Monday, January 16, 2017

I’d Love To Turn You On At The Movies #157 – Munich (2005, dir. Steven Spielberg)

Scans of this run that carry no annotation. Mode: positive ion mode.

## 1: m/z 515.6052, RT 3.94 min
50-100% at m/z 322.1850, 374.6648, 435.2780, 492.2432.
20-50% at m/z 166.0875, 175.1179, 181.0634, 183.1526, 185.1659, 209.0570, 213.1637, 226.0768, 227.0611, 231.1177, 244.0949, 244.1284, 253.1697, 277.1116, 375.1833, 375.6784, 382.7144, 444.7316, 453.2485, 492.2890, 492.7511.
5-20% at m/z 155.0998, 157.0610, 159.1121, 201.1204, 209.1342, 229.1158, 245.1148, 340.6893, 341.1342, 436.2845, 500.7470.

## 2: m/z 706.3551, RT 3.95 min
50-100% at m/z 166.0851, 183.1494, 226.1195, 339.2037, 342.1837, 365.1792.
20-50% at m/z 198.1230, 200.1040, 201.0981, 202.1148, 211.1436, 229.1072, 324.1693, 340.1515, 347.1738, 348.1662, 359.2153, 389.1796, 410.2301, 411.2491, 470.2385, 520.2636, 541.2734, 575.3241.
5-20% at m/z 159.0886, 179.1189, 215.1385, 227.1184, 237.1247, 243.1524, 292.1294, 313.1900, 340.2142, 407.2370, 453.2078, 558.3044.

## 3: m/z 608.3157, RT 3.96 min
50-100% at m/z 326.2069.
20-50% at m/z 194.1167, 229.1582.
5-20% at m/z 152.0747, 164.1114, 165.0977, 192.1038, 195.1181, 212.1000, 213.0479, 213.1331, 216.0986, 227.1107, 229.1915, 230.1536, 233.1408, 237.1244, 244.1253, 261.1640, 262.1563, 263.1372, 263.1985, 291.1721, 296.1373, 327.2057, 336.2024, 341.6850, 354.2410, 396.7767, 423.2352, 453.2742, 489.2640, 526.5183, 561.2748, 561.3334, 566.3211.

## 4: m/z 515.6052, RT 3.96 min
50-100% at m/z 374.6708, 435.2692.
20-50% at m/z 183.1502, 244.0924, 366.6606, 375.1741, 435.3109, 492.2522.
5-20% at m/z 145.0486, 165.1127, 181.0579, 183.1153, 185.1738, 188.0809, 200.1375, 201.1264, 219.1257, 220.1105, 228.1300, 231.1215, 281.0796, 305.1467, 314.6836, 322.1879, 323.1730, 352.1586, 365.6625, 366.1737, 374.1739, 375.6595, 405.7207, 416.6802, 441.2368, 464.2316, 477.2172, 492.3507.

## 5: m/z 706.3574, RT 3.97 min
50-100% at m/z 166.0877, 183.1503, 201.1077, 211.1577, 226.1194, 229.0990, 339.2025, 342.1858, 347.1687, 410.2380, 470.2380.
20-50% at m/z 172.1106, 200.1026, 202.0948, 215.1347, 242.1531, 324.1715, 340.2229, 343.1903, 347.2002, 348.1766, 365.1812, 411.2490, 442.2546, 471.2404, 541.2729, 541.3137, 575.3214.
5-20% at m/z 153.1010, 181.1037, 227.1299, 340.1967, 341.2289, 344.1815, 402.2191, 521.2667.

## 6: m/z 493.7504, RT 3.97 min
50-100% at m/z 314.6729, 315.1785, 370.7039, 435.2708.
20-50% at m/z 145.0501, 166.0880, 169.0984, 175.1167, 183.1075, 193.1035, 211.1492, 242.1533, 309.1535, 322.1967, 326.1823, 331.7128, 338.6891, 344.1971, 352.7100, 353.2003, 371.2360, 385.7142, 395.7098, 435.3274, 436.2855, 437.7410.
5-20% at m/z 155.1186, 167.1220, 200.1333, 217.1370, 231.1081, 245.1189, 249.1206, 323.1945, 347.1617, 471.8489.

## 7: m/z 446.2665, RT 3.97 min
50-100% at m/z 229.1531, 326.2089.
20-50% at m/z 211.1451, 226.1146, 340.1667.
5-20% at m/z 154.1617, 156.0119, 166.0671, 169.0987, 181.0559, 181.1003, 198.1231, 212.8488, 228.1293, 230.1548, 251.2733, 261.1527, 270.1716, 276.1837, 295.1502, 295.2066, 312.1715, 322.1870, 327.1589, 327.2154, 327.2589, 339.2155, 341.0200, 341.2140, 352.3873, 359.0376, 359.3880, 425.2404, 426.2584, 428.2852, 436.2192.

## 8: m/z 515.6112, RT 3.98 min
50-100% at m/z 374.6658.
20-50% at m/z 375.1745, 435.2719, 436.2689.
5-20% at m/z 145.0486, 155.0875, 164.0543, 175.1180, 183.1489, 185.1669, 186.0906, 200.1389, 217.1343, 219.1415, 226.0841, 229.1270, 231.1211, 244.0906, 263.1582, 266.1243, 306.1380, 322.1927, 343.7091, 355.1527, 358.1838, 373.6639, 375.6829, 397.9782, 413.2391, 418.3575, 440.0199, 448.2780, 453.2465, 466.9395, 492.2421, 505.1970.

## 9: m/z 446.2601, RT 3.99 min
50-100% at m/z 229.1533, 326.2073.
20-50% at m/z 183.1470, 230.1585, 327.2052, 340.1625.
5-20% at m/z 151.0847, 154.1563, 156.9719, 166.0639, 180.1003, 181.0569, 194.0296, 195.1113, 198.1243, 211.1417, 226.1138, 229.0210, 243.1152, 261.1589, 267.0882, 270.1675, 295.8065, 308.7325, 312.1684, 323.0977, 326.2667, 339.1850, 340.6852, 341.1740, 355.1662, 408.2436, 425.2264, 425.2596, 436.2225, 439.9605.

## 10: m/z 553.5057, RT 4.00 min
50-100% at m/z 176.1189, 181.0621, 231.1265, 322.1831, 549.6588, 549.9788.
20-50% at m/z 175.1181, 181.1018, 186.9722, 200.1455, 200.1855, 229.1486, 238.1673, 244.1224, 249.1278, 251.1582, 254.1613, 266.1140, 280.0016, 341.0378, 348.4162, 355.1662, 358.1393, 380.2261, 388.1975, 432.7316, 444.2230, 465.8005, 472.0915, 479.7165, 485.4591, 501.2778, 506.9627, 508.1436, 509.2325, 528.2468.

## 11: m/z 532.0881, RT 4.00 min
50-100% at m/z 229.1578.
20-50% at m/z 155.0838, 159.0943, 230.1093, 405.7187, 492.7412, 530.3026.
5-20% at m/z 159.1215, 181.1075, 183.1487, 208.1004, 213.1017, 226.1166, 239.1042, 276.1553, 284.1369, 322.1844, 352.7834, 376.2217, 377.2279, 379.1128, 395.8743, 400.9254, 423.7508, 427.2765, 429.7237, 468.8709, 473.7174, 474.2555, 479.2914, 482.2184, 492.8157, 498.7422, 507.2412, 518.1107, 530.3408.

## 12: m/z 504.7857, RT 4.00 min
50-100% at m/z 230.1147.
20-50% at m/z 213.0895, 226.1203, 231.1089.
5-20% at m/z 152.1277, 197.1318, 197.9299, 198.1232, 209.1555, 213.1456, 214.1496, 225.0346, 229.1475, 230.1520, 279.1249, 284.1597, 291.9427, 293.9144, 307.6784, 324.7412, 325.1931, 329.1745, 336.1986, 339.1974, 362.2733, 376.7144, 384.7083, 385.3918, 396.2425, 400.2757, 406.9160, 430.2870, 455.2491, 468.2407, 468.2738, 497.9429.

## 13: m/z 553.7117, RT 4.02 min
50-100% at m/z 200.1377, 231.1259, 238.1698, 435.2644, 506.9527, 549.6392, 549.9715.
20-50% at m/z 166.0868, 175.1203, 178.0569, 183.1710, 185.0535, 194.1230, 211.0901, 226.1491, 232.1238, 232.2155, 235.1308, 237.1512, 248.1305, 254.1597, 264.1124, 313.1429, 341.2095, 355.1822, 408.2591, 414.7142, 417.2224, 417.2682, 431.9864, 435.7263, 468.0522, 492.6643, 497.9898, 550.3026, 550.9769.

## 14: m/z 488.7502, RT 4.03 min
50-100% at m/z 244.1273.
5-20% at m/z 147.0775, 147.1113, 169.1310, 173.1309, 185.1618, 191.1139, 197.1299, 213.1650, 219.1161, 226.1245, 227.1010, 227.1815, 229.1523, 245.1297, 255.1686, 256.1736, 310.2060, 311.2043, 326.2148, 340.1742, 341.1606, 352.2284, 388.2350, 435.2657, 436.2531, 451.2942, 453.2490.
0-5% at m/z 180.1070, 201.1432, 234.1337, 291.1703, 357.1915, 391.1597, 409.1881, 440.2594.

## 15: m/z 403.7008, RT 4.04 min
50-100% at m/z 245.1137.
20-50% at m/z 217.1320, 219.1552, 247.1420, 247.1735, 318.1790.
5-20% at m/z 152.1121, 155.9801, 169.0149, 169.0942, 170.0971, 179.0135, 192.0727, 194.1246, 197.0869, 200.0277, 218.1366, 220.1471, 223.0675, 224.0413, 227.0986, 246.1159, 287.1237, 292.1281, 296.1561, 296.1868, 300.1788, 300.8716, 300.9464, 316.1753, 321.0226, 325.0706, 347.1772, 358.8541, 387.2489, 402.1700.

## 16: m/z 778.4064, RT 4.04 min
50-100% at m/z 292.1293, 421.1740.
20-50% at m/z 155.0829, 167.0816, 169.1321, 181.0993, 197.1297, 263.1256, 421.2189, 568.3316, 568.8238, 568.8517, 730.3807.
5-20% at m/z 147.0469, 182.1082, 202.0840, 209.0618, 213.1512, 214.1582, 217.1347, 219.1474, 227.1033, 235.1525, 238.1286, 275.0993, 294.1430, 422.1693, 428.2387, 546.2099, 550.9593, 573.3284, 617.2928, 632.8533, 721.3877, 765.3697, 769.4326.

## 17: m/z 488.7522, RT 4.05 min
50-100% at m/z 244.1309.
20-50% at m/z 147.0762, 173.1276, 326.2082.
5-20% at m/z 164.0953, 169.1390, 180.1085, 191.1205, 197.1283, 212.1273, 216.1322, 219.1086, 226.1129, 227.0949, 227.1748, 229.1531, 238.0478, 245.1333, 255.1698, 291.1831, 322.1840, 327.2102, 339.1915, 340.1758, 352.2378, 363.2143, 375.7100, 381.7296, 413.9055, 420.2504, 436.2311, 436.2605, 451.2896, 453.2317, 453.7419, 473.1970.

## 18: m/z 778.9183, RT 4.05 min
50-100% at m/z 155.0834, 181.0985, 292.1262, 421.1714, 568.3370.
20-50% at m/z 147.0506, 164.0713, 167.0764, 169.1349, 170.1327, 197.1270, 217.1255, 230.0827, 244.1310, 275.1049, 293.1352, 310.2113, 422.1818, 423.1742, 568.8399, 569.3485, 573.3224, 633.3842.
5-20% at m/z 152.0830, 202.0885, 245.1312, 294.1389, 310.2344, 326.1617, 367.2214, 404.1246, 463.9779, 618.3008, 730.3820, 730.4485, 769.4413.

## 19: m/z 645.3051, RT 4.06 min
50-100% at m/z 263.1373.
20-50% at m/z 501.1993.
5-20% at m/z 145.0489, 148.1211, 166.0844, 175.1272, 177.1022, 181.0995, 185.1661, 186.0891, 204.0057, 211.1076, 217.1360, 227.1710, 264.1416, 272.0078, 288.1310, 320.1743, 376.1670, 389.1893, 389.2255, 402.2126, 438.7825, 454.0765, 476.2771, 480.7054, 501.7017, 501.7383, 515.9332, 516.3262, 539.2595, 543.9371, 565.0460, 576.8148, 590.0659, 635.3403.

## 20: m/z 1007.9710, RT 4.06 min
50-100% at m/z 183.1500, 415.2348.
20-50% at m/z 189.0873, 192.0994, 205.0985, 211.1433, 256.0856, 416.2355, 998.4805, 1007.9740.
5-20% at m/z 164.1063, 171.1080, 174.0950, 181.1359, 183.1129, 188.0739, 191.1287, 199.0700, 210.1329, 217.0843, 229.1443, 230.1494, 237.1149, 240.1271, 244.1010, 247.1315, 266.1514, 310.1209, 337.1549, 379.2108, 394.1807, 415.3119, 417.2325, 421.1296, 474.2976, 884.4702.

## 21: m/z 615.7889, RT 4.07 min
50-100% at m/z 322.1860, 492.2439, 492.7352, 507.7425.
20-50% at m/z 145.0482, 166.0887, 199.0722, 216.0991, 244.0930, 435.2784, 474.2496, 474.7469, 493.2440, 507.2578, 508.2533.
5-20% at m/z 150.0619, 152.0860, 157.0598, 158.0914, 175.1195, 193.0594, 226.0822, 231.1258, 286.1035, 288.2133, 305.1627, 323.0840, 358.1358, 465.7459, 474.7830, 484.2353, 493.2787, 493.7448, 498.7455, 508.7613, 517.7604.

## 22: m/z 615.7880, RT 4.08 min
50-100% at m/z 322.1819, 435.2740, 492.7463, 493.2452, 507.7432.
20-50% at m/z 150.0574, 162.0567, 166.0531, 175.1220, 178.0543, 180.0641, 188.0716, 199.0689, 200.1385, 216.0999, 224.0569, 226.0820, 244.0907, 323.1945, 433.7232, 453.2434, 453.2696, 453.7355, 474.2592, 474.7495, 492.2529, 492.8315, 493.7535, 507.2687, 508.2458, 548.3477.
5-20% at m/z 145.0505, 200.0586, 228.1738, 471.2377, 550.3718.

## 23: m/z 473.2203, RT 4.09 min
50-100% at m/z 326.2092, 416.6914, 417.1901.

Controversies surrounding films can swirl up like clouds of dust and debris obscuring a film’s content from its potential audience. Munich, Steven Spielberg’s account of the impact of the terror attack on Israeli athletes at the 1972 Olympic Games, prompted a flurry of contradictory reports about the film’s highly incendiary topic. Unfortunately, this storm of confusion and hearsay as well as Steven Spielberg’s avoidance of promotion and interviews stifled Munich’s box office performance and critical reception. Over eleven years later, now that the debates attending its release have subsided, Munich reveals itself as one the most powerful and nuanced films about terrorism since the September 11th attacks, a profound reflection on the consequences of revenge, and Steven Spielberg’s greatest film of the last twenty years.